The African printing market showed signs of recovery from the pandemic in 2022 and 2023, but many of the after-effects linger as we move into 2024. Remote and hybrid work – and the drive towards digital transformation – continue to shape the market even as memories of Covid-19 lockdowns continue to fade.
By Chris de Beer, regional manager at Infosource
While we forecast positive growth for many segments and territories across Africa, it is the performance of the South African market that casts a shadow across the continent’s document capture and printing markets. Eskom’s continued woes, with no end in sight for load shedding, continue to dampen the growth of South Africa’s economy.
This has a significant impact on continent-wide growth, since South Africa is one of the largest markets in Africa. Vendors, distributors and resellers are showing remarkable adaptability in the face of the challenges they face. Many, for example, are diversifying their portfolios with services and solutions that enable customers to continue to print with no to little interruption during power outages.
Adapting to shifting workspace trends
There is growing demand in South Africa for compact printing solutions that fit into work environments with limited floor space. Even though the back-to-the-office trend accelerated in 2023, workspace and office solutions for hybrid and remote workers remain in demand. We will continue to see this for some time, given that many companies are still trying to cut office rental costs.
We expect to see moderate growth in the African print over the next three years as the industry adjusts to new product demands, more flexible business models and a shift in geographic emphasis. With Asian, European and US companies focusing on emerging market opportunities, there are exciting opportunities for print service providers that provide higher value at lower cost with localised support.
Commercial print, like advertising and promotional products, is seeing a slight decline in volumes as digital transformation accelerates. Book printing has shown strong growth in recent years and will continue to do so in 2024. Print equipment sales will follow these market trends, with many OEMs keen to diversify their equipment portfolio.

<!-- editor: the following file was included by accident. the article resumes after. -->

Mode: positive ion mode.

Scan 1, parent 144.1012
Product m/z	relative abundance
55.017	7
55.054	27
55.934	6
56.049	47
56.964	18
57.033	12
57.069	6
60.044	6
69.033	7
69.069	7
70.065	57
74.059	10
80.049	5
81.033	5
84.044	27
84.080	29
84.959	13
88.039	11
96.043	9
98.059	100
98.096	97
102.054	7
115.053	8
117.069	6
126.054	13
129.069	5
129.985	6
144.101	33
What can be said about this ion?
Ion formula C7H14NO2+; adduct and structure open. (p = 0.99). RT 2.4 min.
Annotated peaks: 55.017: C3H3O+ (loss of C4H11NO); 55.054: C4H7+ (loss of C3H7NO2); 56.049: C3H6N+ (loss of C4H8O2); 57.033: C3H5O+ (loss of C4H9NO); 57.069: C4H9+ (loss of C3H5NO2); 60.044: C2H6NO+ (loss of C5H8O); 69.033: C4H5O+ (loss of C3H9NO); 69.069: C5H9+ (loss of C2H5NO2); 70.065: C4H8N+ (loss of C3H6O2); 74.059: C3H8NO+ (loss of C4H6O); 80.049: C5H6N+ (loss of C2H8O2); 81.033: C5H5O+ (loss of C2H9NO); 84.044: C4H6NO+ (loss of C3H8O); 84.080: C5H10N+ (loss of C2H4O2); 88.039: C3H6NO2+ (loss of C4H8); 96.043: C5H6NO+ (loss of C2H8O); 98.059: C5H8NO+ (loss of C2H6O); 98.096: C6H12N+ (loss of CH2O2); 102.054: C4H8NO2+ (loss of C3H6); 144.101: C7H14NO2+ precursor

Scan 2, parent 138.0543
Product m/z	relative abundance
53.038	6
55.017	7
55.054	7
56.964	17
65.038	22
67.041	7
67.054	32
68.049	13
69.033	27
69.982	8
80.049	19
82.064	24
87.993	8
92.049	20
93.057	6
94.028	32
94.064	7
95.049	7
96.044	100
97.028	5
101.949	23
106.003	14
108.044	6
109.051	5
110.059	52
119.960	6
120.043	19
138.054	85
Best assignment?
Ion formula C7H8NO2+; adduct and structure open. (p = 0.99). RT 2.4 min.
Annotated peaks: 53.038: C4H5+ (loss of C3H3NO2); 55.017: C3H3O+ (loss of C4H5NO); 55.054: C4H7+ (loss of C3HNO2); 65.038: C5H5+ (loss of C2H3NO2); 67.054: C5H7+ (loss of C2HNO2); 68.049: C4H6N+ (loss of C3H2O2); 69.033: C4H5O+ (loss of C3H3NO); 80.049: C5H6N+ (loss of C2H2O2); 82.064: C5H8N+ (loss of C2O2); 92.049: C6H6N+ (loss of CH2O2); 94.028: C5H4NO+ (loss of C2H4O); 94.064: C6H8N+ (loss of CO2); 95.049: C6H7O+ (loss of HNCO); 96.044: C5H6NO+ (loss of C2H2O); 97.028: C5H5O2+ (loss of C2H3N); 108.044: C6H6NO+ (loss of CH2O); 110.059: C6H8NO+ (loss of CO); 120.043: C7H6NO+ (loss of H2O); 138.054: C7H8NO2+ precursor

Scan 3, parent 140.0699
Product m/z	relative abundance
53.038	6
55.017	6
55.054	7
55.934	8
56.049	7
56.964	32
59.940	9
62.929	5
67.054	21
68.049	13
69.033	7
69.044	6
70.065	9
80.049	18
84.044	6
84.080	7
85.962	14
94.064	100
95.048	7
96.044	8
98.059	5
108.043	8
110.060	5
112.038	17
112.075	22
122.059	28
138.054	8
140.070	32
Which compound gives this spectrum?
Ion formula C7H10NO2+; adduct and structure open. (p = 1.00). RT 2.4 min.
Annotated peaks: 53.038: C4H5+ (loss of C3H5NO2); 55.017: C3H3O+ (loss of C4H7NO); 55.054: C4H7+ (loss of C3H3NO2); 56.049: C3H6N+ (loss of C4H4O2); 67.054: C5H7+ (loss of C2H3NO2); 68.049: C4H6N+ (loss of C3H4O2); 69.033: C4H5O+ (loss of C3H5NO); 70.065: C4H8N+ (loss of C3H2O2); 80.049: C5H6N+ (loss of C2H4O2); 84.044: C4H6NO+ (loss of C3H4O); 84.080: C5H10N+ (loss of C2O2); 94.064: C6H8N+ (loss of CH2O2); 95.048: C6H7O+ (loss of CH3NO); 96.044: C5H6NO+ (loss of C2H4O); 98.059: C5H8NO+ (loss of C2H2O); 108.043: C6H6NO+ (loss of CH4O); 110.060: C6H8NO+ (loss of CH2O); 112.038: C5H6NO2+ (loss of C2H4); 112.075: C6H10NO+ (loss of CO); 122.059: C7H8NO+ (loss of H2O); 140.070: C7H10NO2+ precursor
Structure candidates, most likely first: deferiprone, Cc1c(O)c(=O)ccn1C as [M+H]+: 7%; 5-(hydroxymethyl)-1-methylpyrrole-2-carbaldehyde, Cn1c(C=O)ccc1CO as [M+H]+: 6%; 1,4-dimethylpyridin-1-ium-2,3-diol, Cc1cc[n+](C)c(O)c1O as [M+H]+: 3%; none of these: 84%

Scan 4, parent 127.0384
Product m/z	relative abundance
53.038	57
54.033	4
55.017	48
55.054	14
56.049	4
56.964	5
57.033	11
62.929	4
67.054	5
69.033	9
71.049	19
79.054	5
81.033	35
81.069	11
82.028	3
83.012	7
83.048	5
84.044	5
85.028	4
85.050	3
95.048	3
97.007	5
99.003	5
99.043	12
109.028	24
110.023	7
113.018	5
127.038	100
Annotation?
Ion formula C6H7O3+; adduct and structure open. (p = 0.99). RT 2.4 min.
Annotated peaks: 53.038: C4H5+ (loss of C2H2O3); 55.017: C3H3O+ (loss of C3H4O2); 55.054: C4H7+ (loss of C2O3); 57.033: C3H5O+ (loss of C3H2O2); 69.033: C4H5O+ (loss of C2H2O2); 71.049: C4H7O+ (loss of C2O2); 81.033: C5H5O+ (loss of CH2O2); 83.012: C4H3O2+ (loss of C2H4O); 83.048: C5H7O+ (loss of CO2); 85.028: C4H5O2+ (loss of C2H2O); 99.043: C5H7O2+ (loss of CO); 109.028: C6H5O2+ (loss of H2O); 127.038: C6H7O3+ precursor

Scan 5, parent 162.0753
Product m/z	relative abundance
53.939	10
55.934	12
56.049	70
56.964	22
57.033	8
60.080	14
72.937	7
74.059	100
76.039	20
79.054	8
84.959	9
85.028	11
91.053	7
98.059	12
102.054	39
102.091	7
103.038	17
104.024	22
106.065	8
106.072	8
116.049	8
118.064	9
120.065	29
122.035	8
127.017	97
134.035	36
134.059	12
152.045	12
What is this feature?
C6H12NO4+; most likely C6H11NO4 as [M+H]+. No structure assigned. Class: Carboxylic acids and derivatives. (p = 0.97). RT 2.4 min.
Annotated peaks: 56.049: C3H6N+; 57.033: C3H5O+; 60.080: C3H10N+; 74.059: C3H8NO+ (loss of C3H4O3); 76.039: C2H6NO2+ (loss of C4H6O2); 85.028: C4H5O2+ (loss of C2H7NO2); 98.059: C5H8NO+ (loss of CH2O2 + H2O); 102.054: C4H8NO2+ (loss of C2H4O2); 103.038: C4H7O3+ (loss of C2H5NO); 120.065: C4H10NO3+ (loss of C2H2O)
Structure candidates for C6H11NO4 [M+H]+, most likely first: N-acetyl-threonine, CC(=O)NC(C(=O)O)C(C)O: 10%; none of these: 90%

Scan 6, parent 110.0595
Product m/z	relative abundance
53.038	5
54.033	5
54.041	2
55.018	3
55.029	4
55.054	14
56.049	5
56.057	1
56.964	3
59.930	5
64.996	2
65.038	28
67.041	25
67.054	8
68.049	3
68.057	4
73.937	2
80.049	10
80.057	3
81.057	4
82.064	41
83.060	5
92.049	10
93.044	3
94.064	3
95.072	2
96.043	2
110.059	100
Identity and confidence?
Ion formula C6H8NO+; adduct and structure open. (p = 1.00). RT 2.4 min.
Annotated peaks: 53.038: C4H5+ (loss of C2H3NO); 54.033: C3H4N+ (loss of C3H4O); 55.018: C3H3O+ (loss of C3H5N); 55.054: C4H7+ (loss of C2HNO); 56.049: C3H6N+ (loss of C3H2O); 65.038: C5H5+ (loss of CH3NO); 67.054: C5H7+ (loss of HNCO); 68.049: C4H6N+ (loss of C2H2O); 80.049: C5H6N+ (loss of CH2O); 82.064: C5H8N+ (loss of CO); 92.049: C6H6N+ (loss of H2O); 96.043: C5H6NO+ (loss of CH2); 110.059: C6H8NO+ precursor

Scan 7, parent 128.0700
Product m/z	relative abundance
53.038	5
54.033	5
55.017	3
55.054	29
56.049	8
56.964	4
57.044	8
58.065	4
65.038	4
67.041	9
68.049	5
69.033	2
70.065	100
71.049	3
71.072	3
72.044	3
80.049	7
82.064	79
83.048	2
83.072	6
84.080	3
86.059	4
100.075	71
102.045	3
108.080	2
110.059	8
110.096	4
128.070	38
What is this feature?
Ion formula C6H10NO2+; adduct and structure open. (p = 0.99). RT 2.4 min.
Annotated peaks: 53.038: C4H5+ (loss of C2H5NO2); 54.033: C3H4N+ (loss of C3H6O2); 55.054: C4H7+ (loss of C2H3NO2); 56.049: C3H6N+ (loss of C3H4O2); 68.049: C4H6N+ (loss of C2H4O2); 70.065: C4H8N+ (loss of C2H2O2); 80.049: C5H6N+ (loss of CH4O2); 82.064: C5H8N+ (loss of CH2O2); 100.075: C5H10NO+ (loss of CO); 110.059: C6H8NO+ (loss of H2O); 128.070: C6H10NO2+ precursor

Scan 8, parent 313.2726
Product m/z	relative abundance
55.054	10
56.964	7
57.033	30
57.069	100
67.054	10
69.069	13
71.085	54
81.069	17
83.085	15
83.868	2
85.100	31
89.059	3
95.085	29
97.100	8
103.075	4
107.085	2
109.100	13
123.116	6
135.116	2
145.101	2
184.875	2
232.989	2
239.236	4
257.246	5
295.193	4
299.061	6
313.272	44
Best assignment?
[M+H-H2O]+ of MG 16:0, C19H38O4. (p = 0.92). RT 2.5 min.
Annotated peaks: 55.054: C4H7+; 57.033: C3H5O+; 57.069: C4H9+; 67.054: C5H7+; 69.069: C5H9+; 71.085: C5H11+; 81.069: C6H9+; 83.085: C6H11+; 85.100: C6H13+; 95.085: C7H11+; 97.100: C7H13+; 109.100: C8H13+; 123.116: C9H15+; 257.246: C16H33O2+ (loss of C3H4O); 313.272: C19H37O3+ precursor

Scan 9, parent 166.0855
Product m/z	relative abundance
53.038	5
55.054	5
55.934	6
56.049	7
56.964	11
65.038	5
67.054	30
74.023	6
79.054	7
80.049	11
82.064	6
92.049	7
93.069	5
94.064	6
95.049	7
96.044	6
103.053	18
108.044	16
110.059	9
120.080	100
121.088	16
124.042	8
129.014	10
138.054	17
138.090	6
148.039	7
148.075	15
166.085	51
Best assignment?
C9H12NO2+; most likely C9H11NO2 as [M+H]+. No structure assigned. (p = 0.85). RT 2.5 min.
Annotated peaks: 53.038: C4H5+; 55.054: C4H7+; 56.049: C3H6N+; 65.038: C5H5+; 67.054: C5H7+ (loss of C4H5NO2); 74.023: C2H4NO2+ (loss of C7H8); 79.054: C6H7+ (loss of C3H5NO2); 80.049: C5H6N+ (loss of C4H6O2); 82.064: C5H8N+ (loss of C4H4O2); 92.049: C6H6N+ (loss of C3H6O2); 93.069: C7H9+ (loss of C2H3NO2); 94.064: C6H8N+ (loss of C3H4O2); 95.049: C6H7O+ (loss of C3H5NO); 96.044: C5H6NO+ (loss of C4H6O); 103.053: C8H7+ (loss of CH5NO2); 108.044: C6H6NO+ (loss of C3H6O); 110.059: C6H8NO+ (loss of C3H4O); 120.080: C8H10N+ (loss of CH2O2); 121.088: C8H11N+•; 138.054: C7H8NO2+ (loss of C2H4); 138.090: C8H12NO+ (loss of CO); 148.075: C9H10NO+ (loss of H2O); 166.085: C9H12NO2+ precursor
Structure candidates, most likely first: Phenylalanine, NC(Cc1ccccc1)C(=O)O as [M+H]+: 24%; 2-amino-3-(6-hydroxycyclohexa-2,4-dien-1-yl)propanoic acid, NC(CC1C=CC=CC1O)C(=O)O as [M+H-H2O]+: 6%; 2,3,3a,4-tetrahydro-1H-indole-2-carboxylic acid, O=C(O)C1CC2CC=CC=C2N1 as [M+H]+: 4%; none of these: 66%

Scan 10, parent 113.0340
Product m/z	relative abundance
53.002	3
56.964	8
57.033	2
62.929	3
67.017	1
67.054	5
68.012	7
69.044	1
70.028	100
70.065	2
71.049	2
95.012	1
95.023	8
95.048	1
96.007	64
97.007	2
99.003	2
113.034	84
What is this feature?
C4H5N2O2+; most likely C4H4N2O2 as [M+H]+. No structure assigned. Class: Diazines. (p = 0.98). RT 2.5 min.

The rising emphasis on inkjet systems across Africa has opened up new growth opportunities for vendors and their channel partners. Some vendors predict a decline in demand for analogue systems, with growth driven by next-generation inkjets that support digital transformation and offer improved print quality, low cost per page, local support and higher productivity.
Colour printing revolution
In the wider African market, a shift from mono printing to colour printing has spurred growth in demand for laser and inkjet printers. Colour printing will continue to grow in 2024. The shift from mono printing to colour for small, medium, and micro enterprises (SMMEs), is predicted to intensify, which will contribute to even higher growth across the African continent.
With the pace of digitisation picking up in industries such as education, healthcare, legal, financial services, and logistics, multifunction printers and scanners will also experience strong sales. This category will pick up some slack for office automation vendors and resellers as paper volumes decline in the years ahead.
In general, while there are nuances between different countries and product categories, vendors have much to look forward to in 2024 and beyond. We expect to see a continued recovery from the lows of Covid, as well as an increase in vendor investment and activity as the industry looks towards Africa for growth.